Wednesday, May 4, 2016

Only in the Muslim world



"The family of a young Afghan boy, who gained worldwide fame after being photographed wearing a makeshift Lionel Messi soccer jersey fashioned from a plastic bag, has fled to Pakistan after receiving threats, the father of the boy told CNN. "I received 20-30 unknown threatening calls in Afghanistan asking why I'm teaching my kid about football and not teaching him about the Quran," the boy's father, Muhammad Arif Ahmadi, told CNN."
Only in that vast insane asylum known as the Muslim world can a young boy’s innocent interest in sports occasion death threats.


Backward barbarians.

No, Kasich is not going anywhere...



"Ted Cruz is out, but John Kasich isn't going anywhere, his camp said Tuesday night. 
 In an email to supporters, the Ohio governor's presidential campaign hopped on the news that Cruz was throwing in the towel, meaning Kasich is the sole remaining primary competitor to front-runner Donald Trump."

Note the double entendre...

The RNC chief has said that there will be no contested convention, and has resorted to subtweeting Kasich. 

Good, bad, or indifferent, Donald Trump is now the GOP nominee. Barring a major cataclysm or a personal tragedy, either Donald Trump or Hillary Clinton will become POTUS in January.


Monday, May 2, 2016

'Luk Thep', an online novel, Chapter 7

Previous: Chapter 6


Seven

Having brought Lawan home, Jane discovered that she had no place for it/her. Or rather, there was no place in her condominium’s main living area where the doll could reside without being an eyesore.

Once again, Jane considered the path of least resistance: There was a common dumpster behind her condo unit. She could toss Lawan in there, and within a day she would be covered with trash. Another day, and the garbage service company would take her to the incinerator.

Which would probably be the best place for her…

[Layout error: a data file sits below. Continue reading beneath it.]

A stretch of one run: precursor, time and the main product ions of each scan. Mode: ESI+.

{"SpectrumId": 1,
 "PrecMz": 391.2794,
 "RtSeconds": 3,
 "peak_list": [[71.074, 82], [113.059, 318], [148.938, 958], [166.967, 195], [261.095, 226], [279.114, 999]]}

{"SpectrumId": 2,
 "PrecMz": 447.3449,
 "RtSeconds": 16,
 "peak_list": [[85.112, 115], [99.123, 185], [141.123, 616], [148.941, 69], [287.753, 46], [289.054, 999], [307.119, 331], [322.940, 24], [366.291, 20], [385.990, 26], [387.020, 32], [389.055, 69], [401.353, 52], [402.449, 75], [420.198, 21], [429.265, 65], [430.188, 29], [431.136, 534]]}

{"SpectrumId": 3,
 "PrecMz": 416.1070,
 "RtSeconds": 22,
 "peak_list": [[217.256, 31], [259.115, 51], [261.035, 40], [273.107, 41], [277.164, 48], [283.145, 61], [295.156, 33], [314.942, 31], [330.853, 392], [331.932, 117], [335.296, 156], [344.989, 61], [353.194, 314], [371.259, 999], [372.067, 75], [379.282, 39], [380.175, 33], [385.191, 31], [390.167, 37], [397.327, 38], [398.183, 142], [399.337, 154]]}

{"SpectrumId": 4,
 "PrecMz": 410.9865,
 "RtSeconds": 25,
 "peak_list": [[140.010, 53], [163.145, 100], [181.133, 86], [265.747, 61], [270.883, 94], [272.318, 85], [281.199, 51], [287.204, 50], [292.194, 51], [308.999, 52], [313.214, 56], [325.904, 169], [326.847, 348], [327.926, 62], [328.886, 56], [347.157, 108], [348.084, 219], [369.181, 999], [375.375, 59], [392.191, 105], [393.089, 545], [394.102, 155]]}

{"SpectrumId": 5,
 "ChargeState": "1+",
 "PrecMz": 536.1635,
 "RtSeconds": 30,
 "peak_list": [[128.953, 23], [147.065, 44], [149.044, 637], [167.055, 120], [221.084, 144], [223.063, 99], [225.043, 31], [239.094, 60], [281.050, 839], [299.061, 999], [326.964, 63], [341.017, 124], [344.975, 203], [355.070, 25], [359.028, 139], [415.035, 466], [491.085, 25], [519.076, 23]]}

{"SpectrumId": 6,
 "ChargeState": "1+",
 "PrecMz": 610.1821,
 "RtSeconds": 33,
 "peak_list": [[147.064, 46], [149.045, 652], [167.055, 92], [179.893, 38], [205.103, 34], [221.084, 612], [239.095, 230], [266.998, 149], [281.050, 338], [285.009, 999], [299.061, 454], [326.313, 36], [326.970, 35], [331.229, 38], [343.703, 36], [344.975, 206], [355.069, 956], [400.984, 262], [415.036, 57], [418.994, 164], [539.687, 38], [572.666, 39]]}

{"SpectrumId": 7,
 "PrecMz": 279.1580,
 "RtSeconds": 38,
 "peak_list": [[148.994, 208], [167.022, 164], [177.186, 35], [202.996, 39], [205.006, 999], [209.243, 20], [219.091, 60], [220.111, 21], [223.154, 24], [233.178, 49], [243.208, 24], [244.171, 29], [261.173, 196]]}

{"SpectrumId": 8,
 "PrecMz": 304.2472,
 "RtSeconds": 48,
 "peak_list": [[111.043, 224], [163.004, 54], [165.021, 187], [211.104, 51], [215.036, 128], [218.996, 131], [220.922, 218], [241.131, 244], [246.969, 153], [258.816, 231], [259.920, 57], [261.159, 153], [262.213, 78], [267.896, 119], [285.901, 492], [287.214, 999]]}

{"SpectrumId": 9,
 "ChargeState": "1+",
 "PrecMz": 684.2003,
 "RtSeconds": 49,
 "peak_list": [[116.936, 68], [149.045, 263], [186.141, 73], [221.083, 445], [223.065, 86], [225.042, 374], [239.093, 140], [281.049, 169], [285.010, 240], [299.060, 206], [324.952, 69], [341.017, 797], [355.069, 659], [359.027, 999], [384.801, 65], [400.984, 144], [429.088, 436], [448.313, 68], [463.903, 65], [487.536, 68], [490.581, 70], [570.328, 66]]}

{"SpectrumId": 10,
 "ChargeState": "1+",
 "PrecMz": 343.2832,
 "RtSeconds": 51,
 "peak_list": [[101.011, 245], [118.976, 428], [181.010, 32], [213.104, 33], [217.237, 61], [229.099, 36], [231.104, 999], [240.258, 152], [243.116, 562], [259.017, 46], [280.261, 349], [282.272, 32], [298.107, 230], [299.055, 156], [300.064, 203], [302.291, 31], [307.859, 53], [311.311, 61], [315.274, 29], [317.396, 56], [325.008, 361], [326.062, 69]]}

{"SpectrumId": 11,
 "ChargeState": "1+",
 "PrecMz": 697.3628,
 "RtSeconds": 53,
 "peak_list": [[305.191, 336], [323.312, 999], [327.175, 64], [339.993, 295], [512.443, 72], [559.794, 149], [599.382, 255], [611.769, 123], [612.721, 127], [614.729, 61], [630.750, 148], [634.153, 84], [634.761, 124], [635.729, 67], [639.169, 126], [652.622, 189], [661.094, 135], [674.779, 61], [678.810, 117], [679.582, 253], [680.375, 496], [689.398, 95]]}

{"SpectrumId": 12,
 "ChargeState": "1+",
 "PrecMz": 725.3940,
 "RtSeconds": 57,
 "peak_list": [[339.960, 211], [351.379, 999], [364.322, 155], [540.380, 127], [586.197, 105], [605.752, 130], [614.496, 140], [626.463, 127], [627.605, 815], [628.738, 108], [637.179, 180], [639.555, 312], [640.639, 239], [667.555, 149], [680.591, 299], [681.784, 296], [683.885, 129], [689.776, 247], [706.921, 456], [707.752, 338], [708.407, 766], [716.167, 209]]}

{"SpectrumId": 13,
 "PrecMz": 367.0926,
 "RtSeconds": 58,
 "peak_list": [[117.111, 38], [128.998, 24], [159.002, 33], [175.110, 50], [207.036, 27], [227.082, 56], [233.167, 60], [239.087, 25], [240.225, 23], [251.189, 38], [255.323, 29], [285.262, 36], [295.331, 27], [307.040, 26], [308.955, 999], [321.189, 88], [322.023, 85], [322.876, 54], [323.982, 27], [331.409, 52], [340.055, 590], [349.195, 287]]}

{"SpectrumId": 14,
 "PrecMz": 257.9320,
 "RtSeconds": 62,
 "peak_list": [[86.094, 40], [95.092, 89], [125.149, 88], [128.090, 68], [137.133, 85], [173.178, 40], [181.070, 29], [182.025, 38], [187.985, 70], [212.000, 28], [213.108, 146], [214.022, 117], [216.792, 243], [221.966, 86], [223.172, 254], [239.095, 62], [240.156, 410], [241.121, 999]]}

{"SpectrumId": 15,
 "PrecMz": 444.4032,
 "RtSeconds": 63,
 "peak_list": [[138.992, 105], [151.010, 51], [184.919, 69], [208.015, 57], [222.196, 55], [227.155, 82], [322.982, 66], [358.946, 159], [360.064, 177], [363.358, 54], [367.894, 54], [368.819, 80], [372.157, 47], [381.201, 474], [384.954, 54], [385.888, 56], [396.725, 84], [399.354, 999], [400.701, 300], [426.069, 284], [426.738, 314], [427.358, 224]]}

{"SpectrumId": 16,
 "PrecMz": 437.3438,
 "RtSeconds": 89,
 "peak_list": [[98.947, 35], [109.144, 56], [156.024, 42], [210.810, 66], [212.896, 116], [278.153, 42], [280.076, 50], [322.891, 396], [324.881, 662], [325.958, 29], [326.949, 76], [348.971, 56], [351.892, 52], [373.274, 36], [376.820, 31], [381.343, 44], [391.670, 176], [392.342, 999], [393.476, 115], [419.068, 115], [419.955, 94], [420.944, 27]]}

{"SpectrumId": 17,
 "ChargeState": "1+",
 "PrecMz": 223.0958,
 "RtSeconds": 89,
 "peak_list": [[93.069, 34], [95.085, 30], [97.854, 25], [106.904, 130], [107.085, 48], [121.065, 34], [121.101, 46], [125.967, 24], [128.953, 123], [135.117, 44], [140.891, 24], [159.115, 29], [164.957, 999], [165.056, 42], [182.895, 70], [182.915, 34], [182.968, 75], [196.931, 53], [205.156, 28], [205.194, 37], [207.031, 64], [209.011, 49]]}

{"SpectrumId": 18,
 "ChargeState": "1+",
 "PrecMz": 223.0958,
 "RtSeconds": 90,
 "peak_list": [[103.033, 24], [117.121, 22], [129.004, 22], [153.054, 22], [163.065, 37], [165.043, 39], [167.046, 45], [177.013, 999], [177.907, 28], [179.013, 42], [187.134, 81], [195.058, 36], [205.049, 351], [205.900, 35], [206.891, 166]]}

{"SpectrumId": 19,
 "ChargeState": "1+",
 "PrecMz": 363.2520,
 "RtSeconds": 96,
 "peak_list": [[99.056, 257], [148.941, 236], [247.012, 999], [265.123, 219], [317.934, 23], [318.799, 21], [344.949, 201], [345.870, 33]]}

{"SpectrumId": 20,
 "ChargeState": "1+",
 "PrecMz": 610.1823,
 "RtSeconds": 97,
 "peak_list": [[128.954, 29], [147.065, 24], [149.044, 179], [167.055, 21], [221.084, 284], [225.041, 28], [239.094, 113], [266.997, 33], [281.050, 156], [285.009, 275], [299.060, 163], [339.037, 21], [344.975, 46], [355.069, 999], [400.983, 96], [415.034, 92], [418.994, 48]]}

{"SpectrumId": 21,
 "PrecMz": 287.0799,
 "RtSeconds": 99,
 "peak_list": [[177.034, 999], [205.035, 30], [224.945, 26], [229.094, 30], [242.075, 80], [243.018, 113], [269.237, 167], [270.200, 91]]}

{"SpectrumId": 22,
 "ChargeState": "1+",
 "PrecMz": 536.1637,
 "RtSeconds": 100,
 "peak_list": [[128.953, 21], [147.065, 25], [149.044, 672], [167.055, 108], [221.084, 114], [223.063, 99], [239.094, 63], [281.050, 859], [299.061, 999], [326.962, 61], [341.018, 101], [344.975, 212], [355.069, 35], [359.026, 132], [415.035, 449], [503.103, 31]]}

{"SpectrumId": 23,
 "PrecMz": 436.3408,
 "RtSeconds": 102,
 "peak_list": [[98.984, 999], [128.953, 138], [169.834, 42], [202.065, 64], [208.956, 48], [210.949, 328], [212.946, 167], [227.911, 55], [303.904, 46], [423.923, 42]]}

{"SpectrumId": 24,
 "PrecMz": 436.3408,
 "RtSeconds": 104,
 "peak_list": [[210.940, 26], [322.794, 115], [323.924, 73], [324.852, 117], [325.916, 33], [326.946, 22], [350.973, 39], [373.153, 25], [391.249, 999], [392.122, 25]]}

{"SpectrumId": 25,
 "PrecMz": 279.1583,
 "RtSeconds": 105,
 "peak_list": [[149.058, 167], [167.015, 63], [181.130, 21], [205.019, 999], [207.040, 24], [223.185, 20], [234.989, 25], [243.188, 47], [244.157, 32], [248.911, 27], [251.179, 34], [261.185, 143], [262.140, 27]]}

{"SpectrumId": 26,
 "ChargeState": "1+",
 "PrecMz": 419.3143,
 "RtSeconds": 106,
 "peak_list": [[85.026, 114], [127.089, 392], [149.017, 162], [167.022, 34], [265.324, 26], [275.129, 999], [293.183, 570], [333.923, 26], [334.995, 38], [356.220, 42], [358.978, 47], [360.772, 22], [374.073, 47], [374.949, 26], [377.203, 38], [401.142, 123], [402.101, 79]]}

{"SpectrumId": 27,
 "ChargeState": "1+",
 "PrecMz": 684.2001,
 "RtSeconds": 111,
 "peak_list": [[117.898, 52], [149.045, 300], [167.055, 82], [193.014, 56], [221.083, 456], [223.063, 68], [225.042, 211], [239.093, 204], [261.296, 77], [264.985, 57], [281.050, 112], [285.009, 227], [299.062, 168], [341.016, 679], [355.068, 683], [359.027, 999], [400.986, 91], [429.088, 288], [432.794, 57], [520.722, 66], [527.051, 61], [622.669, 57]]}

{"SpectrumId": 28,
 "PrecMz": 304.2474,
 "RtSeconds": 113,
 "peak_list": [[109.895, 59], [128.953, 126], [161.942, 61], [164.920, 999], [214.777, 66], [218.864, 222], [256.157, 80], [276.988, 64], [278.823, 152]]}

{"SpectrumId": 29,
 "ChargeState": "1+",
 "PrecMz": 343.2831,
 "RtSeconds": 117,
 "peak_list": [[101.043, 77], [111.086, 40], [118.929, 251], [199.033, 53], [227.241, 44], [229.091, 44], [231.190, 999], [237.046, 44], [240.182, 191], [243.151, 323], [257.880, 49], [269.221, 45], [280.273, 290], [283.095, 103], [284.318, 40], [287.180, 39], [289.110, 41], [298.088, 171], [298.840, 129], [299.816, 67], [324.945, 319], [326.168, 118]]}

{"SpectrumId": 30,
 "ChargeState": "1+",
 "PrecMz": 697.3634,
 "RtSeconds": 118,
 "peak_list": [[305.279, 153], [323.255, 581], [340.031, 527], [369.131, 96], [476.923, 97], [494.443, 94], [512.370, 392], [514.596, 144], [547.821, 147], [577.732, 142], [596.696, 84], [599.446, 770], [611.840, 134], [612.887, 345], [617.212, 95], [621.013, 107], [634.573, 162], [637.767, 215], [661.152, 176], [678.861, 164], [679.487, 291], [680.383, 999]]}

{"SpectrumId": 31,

Then she remembered what Martin had said—and what she had added to Martin’s observations: To simply pitch the doll in the trash would be wasteful, paranoid, and superstitious.

She thought again of Khajee’s purported reason for giving the doll away. Khajee hadn’t emailed her a photo of her dashing British businessman. Jane wondered how “Tom” might compare to her David. Not that she was interested in orchestrating a trade, mind you—just wondering, from a woman-to-woman perspective. Khajee had been so interested in hearing about David, so interested in seeing David’s photo, that Jane would have expected the Thai woman to email her a photo of Tom.

During her lunch hour she had looked for Khajee on Facebook. Khajee did have a profile that was updated only infrequently. Her last post was dated nearly six months prior. It showed Khajee and some other well dressed, obviously affluent young Thai women enjoying drinks at a resort, probably Pattaya or Ko Samui. Jane had been unable to glean any significant context from Khajee’s Facebook profile, as it was written in Thai.

But at any rate, she had yet to see any evidence that Tom actually existed. He had to exist, though, right? Why else would Khajee give away a spirit doll that she had paid all those baht for?

The main living area of Jane’s condo consisted of a connected foyer, living room, and kitchen. After tentatively placing Lawan in several places about this area, Jane ruled out the entire sector. She had a large curio cabinet in the living room. (This was where her oni kabuki mask and “Day of the Dead” statuette resided.) Lawan could have fit inside the curio cabinet, though it would have been a bit of a tight fit. But there were limits to what Jane was willing to do in order to allay her concerns that she was succumbing to paranoia. Keeping the doll was one thing, looking at it constantly was something else.

Why not just toss the thing in the closet, then? There was enough space on the floor of her hall closet. She could place Lawan behind her spare coats, and her spare set of luggage.

Then she was struck by a mental image of the doll rebelling against such an undignified placement. As Jane began to open the closet door, she imagined tiny hands pushing aside her empty suitcases and winter coats.

And that would be what she would imagine, each time the building settled during the long, cold Michigan nights.